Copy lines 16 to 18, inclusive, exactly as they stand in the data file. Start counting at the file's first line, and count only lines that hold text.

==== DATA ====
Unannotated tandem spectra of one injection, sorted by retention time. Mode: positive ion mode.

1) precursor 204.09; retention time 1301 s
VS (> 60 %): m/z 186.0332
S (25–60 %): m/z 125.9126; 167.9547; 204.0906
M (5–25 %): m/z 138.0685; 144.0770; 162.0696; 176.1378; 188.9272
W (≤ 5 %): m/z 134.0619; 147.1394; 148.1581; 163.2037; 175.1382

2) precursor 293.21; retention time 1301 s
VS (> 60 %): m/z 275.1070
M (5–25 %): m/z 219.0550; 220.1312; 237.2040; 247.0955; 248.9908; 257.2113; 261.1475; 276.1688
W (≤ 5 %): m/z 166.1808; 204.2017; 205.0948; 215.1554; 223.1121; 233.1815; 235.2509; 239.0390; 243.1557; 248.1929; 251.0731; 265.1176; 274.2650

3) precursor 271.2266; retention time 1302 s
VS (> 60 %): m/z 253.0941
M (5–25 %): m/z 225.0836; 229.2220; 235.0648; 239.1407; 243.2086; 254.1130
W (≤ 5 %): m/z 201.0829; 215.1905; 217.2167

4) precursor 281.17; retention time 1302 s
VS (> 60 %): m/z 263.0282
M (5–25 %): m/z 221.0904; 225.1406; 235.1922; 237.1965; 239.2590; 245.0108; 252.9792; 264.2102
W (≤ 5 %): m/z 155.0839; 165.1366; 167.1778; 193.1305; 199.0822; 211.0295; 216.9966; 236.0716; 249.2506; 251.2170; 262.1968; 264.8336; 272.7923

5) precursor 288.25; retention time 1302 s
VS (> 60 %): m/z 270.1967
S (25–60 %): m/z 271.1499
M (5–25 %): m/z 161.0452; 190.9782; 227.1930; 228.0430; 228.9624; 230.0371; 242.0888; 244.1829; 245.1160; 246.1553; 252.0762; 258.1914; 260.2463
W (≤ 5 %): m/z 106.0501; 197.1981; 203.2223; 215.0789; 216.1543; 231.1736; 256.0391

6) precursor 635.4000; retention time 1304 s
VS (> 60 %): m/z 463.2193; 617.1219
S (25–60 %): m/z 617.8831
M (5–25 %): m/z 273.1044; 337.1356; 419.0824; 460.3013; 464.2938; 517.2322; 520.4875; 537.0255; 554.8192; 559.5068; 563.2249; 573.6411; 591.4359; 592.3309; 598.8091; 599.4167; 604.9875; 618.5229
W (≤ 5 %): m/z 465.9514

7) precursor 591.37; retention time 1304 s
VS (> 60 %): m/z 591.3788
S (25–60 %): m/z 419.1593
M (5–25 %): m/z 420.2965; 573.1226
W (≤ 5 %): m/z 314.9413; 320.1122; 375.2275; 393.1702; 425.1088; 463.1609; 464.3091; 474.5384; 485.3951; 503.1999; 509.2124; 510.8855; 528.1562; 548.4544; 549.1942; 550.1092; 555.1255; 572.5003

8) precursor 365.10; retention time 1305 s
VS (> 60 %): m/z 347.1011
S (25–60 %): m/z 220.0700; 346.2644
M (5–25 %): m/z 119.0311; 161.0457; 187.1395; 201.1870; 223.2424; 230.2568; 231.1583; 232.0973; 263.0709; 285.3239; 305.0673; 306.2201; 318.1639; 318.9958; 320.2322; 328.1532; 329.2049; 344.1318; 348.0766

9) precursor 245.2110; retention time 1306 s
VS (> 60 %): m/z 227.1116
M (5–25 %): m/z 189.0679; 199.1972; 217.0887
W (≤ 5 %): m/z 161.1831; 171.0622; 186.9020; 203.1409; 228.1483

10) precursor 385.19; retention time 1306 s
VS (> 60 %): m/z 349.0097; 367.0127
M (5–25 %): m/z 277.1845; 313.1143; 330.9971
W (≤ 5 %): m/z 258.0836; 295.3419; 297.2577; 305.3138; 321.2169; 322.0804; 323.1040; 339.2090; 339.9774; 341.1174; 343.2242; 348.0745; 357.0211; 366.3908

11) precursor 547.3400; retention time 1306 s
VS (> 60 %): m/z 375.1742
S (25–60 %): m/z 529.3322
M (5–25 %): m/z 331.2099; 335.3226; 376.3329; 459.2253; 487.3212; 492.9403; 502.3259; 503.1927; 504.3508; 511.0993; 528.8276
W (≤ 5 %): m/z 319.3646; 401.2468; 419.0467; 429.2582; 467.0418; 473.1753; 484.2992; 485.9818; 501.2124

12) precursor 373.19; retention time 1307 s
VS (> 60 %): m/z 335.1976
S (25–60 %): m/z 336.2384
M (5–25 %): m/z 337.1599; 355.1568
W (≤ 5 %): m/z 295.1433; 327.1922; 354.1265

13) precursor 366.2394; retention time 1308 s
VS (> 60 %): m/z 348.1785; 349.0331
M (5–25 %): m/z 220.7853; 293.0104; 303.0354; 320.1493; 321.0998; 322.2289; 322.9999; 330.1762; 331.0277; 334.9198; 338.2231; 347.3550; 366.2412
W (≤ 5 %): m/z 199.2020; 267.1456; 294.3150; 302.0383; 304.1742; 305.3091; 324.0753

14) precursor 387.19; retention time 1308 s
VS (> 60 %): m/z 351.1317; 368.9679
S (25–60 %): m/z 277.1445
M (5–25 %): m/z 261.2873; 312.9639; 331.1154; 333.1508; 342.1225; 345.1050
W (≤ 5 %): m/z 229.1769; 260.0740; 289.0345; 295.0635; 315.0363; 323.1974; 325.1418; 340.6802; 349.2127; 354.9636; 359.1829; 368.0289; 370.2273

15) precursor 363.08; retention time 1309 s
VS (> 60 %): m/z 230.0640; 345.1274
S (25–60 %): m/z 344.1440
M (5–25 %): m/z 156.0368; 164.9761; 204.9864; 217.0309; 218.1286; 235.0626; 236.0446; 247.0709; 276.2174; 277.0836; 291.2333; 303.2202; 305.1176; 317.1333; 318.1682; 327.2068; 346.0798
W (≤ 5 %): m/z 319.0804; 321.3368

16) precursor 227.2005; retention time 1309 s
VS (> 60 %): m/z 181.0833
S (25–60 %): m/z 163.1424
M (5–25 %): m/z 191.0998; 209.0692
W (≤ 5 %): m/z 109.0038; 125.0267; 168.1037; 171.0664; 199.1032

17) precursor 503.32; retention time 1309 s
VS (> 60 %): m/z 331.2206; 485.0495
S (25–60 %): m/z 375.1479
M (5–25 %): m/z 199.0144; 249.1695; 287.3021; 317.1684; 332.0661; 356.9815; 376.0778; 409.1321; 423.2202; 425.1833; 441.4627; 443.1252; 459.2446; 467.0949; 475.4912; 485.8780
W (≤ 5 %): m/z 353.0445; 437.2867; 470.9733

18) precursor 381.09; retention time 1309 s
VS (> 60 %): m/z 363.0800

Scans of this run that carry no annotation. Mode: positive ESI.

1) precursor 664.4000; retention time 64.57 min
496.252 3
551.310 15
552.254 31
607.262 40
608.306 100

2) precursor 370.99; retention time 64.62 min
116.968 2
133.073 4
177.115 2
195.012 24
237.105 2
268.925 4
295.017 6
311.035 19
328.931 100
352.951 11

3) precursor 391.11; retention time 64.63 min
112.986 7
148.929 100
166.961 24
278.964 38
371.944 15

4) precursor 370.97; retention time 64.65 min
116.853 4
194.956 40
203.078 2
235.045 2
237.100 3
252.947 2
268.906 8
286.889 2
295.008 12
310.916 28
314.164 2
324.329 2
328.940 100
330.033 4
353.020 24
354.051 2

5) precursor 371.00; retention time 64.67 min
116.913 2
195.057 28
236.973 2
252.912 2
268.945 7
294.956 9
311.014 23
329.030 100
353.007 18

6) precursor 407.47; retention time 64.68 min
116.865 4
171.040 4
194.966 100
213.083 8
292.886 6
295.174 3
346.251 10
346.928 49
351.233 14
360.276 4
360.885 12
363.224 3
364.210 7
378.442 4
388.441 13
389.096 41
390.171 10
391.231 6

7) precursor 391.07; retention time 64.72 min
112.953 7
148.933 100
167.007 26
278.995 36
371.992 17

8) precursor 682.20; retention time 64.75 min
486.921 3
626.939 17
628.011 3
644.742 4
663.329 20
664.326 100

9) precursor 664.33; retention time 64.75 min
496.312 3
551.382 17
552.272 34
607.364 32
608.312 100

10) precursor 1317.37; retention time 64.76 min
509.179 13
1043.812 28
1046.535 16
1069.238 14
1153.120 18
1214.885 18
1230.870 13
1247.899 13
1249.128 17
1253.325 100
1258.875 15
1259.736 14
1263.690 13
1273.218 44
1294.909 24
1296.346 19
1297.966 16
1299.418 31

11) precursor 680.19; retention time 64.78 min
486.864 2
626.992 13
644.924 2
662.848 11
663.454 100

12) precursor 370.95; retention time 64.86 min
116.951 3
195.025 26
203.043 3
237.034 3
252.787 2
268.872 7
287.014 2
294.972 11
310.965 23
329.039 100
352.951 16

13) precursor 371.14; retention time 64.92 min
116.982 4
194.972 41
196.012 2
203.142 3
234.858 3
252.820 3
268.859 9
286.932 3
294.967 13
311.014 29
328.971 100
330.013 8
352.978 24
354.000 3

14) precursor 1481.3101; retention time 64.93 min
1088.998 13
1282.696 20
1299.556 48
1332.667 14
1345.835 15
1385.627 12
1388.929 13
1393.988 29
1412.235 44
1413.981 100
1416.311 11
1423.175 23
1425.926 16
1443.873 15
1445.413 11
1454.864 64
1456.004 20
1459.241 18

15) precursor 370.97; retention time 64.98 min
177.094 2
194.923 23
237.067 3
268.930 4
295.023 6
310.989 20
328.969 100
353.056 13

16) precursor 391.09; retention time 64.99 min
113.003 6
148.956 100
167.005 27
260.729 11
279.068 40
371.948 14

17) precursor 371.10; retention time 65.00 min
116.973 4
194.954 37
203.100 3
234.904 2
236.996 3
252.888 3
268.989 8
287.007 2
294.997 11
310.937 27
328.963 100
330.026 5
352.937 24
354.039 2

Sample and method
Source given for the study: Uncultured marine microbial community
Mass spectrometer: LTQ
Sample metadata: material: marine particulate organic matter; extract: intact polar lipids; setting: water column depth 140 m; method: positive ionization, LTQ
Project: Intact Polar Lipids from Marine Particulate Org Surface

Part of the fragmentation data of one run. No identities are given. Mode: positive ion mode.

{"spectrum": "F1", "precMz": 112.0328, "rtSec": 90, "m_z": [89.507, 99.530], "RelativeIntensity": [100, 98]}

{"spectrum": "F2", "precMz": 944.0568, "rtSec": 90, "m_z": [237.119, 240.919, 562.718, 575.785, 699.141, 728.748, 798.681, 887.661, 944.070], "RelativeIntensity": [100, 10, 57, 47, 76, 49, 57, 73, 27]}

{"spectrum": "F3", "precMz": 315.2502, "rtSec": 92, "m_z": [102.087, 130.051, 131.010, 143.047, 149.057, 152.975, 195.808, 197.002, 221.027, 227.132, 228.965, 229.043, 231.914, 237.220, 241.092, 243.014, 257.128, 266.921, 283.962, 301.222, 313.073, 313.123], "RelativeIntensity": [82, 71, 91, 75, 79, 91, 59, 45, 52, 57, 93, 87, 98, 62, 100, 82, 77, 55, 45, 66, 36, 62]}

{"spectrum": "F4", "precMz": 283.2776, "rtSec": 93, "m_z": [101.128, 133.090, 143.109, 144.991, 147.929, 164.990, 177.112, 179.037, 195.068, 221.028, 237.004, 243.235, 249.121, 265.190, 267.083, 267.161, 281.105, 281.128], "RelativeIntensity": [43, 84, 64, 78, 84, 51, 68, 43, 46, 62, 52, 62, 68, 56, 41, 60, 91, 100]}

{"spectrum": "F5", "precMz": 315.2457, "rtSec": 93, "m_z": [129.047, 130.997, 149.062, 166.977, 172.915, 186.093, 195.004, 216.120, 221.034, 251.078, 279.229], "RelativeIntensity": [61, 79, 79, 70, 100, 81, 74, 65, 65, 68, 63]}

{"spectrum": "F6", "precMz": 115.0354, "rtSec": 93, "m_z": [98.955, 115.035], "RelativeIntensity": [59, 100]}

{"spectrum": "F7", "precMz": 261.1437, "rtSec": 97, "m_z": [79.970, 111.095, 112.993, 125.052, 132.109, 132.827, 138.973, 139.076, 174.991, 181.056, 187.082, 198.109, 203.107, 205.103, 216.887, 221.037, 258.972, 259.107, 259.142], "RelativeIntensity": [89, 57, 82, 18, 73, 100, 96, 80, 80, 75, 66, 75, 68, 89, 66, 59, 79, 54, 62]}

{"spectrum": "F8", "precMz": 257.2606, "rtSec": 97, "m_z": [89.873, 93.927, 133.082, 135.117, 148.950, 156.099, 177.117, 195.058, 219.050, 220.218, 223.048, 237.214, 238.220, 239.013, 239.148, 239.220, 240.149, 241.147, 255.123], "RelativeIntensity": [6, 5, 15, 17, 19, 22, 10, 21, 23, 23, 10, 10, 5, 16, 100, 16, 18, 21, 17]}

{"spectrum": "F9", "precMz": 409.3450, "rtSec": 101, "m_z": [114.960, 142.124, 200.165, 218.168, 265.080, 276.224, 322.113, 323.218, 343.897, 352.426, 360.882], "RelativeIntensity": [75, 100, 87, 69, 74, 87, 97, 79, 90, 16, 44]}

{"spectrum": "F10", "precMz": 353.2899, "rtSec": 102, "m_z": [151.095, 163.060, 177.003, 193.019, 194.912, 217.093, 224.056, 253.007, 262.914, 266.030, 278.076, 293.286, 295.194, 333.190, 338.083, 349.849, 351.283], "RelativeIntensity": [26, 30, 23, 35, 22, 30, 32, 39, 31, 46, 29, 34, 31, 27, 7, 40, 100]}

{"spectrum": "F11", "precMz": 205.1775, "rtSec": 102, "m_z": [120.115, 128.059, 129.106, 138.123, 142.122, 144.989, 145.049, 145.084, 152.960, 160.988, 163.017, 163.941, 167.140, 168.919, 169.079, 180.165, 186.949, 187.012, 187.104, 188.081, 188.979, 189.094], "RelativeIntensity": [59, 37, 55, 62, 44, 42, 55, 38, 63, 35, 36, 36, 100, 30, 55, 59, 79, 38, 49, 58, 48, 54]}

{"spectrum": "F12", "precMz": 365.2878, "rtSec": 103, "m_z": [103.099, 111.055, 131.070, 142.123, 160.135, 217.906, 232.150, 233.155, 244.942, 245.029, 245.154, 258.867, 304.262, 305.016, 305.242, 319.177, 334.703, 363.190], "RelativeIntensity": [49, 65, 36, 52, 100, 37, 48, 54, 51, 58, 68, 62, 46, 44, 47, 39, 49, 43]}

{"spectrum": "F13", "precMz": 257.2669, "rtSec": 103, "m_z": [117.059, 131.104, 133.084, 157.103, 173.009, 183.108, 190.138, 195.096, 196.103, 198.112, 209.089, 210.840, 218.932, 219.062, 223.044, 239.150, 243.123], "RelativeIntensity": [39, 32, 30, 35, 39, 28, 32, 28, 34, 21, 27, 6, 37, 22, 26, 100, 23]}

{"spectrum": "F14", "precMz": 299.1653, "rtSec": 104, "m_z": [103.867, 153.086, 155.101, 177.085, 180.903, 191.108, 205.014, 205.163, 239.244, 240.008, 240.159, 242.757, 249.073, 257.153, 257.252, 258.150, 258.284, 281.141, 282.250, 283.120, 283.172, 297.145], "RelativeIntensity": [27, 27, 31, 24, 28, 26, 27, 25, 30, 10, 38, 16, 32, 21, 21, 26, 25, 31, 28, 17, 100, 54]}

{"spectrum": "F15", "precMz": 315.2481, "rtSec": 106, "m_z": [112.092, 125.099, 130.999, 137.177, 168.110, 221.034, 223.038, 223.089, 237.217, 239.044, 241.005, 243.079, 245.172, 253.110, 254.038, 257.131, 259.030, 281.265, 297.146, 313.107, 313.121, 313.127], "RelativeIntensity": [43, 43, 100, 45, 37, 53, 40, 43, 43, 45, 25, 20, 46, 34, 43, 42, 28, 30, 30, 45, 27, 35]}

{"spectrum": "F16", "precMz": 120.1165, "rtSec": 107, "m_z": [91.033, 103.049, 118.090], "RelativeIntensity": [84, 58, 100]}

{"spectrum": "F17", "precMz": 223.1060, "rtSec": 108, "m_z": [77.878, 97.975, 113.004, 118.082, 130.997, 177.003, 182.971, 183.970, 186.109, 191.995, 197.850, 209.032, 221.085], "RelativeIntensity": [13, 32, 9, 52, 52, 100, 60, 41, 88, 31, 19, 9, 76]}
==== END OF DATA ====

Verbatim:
VS (> 60 %): m/z 263.0282
M (5–25 %): m/z 221.0904; 225.1406; 235.1922; 237.1965; 239.2590; 245.0108; 252.9792; 264.2102
W (≤ 5 %): m/z 155.0839; 165.1366; 167.1778; 193.1305; 199.0822; 211.0295; 216.9966; 236.0716; 249.2506; 251.2170; 262.1968; 264.8336; 272.7923